Microsoft is using Minecraft as a testing ground for AI research
Microsoft announced that its sandbox video game Minecraft has become its latest testing ground for artificial intelligence (AI) research.
Researchers at Microsoft’s Cambridge, UK, lab have developed a new platform called ‘AIX’ which the tech giant says ‘allows computer scientists to use the world of Minecraft as a testing ground for conducting research designed to improve artificial intelligence.’
Katja Hofmann, a researcher at Microsoft Research Cambridge, came up with the idea of using Minecraft as an AI testing ground after feeling frustrated with the ‘limitations of other platforms that use simpler, less sophisticated games for artificial intelligence research.’
“Minecraft is the perfect platform for this kind of research because it’s this very open world,” Hofmann said.
“You can do survival mode, you can do ‘build battles’ with your friends, you can do courses, you can implement our own games. This is really exciting for artificial intelligence because it allows us to create games that stretch beyond current abilities.”
Microsoft researchers are already using AIX to to get a Minecraft character to climb a hill.
A team of five computer scientists at a Microsoft Research lab in New York City are already working on using the AIX platform to train an artificial intelligence agent to learn how to do things like climb to the highest point in the virtual world.
Fernando Diaz, a senior researcher in the New York lab and one of the people working on the project, said: “We’re trying to program it to learn, as opposed to programming it to accomplish specific tasks.”
The agent needs to go through a lot of trial and error to figure out what it needs to do to get up the hill and ‘learn’ how to move around the environment. It also ‘needs to understand – via incremental rewards – when it has achieved all or part of its goal.’
Open-source AIX is coming this summer.
Microsoft will make the AIX platform available for everyone to evaluate and develop AI software using its virtual landscapes from July. As it will be open-source, the only cost to use the platform will be that of buying a standard licence for the game.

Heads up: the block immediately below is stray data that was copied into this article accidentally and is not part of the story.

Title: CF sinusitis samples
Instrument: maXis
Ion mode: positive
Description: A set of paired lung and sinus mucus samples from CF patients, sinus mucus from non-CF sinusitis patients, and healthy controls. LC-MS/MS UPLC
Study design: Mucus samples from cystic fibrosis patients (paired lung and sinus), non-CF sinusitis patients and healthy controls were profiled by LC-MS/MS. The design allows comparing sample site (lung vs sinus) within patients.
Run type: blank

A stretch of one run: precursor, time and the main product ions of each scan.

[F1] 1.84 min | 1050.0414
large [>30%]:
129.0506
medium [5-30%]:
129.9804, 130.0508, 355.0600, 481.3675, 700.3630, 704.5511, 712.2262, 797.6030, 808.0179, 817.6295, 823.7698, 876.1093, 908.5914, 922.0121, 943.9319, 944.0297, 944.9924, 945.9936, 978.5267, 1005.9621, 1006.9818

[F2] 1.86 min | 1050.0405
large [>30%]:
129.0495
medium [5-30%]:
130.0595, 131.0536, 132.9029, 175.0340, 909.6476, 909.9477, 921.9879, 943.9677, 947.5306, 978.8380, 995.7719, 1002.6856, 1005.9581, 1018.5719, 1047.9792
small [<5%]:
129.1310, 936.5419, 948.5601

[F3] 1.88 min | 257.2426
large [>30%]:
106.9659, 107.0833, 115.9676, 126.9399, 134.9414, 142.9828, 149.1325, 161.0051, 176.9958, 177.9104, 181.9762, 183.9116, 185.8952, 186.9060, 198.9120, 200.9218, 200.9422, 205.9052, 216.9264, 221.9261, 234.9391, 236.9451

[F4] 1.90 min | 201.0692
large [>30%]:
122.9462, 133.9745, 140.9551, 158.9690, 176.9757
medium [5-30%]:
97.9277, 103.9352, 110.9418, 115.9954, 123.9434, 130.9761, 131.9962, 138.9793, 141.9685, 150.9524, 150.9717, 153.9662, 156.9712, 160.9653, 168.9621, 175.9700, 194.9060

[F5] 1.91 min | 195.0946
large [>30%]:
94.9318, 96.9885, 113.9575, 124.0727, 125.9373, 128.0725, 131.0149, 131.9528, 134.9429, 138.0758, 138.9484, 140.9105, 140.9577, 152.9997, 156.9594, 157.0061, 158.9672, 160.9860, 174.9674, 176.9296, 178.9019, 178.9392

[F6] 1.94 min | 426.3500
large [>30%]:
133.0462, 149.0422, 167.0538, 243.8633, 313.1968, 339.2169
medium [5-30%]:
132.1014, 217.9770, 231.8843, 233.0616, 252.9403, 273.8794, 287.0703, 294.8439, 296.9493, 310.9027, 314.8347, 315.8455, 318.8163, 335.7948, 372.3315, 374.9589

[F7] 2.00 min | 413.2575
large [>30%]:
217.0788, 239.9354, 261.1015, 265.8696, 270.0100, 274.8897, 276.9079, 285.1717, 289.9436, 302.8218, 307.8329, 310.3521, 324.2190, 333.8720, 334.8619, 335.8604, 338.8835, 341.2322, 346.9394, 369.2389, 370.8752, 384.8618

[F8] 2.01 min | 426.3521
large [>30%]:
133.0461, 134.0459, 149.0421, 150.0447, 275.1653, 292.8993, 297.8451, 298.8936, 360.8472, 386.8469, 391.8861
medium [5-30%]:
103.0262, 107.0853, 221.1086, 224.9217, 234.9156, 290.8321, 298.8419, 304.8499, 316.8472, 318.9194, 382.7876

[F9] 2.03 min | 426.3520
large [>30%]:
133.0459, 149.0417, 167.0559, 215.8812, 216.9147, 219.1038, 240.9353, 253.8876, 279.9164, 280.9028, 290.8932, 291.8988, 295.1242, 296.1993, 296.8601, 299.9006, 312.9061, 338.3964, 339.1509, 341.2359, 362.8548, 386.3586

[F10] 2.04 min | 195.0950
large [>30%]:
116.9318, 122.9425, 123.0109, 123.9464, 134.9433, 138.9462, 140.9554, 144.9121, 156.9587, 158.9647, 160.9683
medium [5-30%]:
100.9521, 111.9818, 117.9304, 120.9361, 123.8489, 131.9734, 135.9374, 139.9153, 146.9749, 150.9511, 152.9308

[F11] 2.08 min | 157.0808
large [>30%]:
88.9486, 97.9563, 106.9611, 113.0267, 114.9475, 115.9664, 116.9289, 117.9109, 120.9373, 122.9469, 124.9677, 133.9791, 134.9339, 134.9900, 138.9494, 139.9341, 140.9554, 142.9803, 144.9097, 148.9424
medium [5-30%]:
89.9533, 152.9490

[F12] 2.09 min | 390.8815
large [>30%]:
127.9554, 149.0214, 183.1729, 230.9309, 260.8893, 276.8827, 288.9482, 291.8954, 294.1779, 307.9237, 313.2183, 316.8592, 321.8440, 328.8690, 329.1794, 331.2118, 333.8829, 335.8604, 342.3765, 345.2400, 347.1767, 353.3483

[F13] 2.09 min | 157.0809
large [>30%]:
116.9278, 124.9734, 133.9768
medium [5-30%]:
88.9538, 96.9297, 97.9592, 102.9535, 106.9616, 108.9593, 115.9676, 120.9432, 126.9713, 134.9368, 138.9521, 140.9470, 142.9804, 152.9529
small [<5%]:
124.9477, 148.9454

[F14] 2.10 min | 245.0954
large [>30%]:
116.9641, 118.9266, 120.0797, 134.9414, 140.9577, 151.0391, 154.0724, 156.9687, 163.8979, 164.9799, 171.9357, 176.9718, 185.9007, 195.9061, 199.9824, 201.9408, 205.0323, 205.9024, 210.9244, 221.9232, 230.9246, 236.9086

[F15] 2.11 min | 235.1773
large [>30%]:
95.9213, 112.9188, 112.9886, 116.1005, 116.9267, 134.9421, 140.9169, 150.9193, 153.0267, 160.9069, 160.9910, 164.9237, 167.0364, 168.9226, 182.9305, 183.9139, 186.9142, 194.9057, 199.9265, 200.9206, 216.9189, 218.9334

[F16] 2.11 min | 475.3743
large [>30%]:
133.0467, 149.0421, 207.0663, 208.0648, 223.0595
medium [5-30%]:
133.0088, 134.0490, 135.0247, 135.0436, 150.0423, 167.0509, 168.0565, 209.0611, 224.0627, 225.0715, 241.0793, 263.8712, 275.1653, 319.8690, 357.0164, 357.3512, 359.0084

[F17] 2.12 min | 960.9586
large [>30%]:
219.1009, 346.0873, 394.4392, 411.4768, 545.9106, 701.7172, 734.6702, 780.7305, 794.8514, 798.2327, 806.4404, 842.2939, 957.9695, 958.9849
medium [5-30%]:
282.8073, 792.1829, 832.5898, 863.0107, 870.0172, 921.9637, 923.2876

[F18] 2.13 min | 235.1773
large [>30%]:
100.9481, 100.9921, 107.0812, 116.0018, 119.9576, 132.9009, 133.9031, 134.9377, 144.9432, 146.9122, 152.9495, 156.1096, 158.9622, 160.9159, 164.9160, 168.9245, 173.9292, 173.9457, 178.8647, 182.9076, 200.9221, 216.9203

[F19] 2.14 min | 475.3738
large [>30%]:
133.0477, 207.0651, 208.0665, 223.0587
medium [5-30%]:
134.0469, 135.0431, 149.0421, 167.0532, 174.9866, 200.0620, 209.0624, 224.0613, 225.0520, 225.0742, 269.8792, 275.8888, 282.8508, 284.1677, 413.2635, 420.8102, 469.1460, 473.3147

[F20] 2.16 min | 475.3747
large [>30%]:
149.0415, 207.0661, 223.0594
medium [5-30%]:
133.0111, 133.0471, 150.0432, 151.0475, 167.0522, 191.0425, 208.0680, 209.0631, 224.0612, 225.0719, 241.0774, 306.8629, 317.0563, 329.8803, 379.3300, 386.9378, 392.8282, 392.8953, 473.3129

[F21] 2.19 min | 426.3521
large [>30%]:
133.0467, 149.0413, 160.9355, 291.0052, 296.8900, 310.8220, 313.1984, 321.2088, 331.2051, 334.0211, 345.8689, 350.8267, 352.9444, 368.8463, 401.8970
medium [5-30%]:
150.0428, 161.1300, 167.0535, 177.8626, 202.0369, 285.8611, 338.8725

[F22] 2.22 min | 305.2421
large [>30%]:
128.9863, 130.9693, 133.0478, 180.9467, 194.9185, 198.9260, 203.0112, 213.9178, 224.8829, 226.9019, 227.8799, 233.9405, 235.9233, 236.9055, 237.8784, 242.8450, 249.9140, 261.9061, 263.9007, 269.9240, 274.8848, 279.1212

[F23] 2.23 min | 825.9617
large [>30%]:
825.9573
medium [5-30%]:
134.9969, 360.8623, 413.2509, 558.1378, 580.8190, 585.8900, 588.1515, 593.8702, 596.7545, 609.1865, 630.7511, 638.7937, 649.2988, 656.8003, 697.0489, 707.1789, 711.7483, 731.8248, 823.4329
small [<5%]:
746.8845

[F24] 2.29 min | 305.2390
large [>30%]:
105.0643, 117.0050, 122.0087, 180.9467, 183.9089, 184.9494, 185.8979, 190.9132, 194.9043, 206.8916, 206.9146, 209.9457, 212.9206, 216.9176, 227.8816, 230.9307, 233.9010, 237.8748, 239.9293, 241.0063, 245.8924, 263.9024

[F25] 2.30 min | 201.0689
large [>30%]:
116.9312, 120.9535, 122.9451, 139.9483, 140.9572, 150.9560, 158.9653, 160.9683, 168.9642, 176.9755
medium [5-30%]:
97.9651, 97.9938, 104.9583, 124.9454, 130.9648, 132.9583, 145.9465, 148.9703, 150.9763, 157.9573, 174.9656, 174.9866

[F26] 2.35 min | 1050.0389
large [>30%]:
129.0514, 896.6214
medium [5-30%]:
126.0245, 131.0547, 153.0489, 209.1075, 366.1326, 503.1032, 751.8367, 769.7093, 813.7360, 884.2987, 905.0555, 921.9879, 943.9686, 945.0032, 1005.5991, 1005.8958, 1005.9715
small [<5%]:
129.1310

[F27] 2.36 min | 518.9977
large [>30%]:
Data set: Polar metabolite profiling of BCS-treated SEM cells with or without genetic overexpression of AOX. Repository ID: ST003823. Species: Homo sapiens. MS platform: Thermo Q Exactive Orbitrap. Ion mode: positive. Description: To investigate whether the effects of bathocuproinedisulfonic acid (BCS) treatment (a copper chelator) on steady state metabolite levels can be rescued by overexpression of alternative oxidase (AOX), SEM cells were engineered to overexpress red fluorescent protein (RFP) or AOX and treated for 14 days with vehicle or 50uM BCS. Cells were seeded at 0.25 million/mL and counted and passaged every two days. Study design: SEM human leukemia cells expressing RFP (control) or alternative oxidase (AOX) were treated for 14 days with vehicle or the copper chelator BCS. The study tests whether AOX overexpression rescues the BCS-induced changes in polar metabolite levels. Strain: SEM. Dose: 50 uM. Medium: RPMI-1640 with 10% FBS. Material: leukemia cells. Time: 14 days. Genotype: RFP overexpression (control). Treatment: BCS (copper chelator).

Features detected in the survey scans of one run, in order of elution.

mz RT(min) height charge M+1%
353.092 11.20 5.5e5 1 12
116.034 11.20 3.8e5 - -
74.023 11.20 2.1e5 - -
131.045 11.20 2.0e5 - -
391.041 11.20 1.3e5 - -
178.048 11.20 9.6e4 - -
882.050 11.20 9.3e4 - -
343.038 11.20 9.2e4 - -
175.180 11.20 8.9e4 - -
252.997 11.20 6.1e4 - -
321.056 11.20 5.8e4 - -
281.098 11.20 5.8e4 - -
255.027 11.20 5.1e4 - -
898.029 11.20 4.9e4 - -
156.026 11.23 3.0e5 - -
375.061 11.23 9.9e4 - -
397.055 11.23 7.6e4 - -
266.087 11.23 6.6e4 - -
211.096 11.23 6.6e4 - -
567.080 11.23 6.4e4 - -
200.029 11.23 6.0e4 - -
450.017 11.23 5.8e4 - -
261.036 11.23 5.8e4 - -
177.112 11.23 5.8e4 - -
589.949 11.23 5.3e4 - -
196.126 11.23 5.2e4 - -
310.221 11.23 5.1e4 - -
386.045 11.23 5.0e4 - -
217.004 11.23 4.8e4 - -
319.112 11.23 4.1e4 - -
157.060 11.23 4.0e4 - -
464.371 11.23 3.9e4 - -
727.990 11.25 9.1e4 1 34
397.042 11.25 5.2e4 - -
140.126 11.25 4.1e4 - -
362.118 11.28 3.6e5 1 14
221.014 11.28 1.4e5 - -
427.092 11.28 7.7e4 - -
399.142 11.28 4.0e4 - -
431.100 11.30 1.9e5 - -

“People build amazing structures that do amazing things in Minecraft, and this allows experimenters to put in tasks that will stretch AI technology beyond its current capacity,” explained Katja Hofmann.
“But eventually, we will be able to scale this up further to include tasks that allow AI agents to learn to collaborate with humans and support them in a creative manner.
“This provides a way to take AI from where it is today up to human-level intelligence, which is where we want to be, in several decades time.”
Evelyne Viegas, the director of artificial intelligence outreach at Microsoft Research, said: “We’re looking for opportunities where we can really help accelerate the pace of artificial intelligence innovation in a way that is going to be very close to the real world, with real experiences and real data.”
Using video games for AI research is nothing new. However, Microsoft believes that the open-ended nature of Minecraft gives it a significant advantage over other games because of the wide range of situations which can be simulated from a first-person perspective.
Matthew Johnson, the principal software engineer working on AIX, was quoted by the BBC as saying:
“It allows you to have ’embodied AI.’”
“So, rather than have a situation where the AI sees an avatar of itself, it can actually be inside, looking out through the eyes of something that is living in the world.
“We think this is an essential part of building this kind of general intelligence.”